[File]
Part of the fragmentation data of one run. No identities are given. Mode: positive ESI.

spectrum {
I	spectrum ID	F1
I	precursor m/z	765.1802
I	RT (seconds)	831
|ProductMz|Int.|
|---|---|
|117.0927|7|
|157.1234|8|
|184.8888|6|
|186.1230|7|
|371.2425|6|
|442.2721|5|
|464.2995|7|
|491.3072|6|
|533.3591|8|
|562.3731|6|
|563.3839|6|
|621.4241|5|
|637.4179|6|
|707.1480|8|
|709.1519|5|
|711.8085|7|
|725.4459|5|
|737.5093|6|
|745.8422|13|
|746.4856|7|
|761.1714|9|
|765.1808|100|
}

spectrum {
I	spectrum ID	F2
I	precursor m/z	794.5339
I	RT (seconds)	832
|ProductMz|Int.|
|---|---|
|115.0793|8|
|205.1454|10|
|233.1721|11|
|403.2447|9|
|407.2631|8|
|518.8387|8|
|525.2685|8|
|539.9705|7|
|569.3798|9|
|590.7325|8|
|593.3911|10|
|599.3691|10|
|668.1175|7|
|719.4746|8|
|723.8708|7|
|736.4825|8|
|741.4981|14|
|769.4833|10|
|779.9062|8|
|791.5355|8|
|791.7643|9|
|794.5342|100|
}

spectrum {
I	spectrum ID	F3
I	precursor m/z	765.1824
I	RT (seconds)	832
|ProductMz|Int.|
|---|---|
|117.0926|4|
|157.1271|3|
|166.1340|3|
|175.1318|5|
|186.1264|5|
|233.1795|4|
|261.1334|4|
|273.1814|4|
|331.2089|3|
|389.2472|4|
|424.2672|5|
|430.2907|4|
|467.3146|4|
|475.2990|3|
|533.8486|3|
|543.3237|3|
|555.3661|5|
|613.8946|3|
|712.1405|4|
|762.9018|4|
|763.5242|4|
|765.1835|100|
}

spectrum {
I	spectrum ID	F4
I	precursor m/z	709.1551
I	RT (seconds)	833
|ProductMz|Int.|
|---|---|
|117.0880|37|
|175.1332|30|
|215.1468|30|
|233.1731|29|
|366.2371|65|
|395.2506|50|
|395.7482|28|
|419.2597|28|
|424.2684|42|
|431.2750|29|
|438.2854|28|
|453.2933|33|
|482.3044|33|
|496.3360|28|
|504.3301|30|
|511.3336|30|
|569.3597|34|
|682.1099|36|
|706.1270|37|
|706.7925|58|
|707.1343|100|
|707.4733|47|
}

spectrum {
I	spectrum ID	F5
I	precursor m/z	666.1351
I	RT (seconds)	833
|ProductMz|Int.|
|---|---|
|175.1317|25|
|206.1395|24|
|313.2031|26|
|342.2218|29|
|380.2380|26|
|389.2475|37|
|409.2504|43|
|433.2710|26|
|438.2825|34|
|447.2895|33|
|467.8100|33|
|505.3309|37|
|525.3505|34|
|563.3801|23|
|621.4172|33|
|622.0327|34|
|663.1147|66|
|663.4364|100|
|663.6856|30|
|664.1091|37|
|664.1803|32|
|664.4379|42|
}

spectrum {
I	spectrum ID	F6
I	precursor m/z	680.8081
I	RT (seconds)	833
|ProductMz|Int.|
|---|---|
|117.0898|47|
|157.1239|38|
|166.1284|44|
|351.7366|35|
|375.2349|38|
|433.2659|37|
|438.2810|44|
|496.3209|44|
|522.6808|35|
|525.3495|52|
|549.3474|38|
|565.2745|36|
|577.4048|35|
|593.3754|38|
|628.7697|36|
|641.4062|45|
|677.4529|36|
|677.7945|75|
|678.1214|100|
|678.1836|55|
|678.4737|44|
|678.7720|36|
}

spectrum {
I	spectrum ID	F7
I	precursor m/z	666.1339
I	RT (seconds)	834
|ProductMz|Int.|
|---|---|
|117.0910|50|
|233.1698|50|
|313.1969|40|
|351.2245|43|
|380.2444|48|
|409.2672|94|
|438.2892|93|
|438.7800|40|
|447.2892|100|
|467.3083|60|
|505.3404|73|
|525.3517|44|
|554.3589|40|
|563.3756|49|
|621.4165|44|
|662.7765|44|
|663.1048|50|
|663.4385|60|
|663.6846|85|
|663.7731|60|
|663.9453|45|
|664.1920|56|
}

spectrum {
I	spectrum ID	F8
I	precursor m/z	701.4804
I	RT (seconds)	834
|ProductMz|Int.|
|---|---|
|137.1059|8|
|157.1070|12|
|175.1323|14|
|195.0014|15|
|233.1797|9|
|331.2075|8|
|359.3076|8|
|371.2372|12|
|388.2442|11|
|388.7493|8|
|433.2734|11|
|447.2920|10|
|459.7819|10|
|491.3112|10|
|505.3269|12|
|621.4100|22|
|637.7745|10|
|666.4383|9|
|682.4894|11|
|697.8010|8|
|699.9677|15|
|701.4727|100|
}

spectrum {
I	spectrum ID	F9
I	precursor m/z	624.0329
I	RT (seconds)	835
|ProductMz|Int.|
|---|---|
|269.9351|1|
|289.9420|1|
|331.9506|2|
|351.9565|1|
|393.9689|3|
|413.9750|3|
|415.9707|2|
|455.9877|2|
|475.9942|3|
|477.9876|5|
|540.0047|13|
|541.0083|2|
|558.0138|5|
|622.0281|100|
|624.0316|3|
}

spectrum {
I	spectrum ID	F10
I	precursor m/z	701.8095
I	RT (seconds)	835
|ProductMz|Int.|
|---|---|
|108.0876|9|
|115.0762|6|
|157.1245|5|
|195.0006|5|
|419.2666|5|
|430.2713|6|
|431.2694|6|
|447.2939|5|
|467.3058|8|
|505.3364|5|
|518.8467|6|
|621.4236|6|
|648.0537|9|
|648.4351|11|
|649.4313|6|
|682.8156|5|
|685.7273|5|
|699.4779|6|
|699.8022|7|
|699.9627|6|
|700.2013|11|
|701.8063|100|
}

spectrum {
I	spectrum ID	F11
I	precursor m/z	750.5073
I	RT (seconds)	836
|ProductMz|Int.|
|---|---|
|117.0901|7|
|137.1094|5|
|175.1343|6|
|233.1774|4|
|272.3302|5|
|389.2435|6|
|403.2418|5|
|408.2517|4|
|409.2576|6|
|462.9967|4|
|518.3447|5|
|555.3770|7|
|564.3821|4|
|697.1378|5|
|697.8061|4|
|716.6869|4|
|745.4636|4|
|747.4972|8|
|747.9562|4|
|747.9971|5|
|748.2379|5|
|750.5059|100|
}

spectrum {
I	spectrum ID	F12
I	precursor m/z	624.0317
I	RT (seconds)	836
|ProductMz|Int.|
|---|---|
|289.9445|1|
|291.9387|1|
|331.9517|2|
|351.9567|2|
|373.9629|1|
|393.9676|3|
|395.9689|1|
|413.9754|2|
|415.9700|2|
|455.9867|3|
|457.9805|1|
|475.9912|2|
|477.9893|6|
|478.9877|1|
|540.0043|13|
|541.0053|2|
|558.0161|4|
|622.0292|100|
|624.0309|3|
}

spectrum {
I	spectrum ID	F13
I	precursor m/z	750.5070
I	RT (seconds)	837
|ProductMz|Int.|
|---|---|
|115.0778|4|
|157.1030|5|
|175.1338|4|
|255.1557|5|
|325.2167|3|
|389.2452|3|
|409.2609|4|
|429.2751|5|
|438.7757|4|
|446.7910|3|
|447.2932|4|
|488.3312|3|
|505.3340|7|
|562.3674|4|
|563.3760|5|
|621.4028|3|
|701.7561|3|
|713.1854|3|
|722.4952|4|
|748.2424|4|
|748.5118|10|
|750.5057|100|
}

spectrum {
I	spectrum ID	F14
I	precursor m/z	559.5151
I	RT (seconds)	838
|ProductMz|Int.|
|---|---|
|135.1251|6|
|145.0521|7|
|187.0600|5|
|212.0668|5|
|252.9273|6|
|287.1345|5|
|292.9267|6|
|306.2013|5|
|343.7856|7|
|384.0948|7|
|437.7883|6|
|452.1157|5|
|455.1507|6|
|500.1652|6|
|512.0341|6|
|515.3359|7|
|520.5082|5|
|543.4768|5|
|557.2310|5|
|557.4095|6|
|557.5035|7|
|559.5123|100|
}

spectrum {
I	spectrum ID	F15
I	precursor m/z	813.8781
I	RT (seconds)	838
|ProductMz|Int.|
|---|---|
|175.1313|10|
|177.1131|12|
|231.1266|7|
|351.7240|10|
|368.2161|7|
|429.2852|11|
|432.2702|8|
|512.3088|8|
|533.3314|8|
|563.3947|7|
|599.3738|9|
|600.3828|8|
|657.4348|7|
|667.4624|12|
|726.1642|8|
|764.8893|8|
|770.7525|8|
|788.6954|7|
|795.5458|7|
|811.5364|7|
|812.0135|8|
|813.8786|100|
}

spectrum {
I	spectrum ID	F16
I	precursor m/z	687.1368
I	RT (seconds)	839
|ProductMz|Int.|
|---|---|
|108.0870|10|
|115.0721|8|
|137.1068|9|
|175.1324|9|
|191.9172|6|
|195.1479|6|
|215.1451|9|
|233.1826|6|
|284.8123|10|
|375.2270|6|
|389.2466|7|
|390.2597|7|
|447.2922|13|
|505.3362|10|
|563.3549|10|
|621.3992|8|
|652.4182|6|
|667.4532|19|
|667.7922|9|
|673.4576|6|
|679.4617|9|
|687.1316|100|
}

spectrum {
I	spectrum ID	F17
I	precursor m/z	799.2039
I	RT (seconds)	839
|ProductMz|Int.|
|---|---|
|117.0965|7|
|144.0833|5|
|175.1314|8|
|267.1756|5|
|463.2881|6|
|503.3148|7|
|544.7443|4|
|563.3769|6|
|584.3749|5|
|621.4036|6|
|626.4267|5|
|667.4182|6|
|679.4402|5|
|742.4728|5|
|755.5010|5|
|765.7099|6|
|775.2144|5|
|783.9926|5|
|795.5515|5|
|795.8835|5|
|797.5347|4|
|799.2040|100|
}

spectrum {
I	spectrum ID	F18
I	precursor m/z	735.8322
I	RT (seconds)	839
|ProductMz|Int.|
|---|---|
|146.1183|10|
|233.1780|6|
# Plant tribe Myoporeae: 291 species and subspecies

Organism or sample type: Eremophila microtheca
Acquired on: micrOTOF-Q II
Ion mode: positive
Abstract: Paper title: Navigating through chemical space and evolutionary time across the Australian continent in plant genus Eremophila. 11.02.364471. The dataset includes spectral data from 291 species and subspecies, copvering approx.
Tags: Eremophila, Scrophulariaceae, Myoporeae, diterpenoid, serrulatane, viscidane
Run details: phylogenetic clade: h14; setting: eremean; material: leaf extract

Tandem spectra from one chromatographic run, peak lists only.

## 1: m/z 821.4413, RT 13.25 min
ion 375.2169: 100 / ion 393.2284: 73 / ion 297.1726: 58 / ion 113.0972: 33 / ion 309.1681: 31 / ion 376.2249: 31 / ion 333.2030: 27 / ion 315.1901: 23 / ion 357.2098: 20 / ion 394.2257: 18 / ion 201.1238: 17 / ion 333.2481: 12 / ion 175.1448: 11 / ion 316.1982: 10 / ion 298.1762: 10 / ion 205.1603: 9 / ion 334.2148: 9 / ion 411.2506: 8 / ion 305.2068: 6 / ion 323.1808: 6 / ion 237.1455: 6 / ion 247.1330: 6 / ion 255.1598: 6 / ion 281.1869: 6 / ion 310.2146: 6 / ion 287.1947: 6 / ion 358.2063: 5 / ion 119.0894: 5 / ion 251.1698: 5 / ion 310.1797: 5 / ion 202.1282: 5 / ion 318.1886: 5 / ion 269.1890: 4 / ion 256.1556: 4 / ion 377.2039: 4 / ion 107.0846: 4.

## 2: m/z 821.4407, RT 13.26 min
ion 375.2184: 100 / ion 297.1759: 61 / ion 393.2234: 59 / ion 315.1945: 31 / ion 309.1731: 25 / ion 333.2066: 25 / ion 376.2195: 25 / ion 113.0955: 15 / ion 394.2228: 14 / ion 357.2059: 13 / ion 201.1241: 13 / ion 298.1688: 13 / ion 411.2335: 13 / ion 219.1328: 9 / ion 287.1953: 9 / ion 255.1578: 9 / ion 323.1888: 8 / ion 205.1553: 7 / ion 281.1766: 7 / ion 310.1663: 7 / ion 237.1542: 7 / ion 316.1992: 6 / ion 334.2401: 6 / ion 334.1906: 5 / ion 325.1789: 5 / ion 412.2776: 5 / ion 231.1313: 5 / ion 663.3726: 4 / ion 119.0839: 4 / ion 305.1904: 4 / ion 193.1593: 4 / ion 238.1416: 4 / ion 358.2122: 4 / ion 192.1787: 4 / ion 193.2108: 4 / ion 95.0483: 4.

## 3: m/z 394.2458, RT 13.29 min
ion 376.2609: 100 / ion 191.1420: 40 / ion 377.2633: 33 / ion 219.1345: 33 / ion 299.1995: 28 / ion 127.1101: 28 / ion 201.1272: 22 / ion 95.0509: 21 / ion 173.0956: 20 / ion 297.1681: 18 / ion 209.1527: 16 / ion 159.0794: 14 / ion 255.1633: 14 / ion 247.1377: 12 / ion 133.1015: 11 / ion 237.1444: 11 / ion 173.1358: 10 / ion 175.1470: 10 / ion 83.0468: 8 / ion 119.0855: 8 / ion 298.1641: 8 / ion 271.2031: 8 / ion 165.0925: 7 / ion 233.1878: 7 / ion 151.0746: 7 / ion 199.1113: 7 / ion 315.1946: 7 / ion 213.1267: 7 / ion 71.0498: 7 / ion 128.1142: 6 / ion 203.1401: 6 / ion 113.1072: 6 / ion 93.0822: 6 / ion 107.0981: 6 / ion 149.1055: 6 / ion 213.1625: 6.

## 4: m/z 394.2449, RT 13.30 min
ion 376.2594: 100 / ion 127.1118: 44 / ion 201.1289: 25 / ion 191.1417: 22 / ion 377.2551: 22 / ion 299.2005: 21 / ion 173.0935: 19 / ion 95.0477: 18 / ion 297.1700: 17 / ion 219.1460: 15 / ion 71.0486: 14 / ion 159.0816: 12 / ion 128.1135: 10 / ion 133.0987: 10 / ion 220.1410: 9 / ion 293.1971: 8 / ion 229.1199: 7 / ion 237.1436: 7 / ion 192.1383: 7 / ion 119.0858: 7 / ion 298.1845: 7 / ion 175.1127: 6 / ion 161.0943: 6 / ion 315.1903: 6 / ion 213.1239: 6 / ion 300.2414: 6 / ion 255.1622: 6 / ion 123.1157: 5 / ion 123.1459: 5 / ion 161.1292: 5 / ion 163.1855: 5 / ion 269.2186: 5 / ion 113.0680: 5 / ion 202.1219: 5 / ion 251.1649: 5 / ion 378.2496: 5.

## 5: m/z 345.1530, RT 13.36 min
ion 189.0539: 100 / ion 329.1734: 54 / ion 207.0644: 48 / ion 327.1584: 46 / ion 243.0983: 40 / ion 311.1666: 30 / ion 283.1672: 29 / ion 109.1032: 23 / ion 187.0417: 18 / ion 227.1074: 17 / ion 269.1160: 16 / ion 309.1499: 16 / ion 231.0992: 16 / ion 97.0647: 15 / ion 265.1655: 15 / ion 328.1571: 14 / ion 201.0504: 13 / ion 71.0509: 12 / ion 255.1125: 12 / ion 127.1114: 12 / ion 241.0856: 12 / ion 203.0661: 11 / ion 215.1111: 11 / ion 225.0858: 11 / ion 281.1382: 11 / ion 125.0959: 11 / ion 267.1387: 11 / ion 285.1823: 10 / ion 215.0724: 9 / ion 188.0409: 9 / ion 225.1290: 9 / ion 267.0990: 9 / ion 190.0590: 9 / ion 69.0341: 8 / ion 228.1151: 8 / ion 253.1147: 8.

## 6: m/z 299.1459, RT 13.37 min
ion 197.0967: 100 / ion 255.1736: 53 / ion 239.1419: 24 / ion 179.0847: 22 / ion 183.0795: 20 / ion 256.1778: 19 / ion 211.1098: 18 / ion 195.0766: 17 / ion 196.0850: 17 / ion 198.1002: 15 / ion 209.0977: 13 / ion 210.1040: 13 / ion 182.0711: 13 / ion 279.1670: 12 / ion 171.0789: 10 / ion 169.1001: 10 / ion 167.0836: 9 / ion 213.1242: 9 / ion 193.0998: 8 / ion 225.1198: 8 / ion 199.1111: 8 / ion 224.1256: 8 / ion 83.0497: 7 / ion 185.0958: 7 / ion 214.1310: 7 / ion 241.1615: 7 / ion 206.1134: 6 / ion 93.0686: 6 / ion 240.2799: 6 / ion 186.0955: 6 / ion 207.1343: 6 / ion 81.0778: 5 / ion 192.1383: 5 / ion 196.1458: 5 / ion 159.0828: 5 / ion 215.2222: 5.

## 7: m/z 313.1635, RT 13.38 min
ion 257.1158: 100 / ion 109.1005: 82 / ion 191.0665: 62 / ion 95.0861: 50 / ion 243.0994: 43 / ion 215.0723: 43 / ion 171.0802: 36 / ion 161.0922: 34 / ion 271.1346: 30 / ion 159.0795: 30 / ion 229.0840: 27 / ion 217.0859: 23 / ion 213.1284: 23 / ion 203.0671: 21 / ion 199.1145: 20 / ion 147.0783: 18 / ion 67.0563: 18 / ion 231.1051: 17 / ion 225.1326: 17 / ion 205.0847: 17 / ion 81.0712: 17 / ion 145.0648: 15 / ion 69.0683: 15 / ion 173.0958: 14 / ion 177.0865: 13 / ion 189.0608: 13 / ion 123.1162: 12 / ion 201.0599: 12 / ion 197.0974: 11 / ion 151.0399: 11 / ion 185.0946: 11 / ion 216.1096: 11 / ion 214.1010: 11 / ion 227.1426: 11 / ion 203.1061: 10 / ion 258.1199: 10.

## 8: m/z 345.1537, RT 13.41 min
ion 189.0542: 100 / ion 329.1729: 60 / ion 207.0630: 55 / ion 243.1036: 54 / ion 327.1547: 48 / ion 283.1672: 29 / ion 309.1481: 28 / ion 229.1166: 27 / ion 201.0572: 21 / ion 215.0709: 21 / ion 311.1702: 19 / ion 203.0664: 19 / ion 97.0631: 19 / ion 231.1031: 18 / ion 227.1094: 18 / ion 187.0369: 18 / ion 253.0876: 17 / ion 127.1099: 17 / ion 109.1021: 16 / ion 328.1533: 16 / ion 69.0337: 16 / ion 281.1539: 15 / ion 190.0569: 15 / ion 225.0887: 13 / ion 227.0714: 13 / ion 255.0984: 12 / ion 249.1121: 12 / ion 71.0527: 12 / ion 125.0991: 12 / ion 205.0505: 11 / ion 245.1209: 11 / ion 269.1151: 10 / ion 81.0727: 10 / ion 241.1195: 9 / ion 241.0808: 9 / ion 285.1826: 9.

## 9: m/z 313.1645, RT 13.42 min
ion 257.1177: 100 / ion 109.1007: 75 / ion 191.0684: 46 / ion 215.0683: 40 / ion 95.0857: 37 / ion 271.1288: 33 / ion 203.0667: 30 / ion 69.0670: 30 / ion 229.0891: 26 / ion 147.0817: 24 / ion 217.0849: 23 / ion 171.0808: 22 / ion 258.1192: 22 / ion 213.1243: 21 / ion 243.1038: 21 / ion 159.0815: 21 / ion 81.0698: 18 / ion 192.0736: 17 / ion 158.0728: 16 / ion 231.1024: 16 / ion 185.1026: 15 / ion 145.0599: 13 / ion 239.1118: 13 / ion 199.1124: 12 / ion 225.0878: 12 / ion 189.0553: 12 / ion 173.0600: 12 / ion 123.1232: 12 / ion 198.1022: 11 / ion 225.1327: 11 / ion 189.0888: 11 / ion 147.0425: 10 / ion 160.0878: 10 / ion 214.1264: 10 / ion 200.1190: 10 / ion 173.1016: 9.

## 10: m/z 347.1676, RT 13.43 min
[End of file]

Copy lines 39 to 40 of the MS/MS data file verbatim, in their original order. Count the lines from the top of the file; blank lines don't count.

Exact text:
|233.1721|11|
|403.2447|9|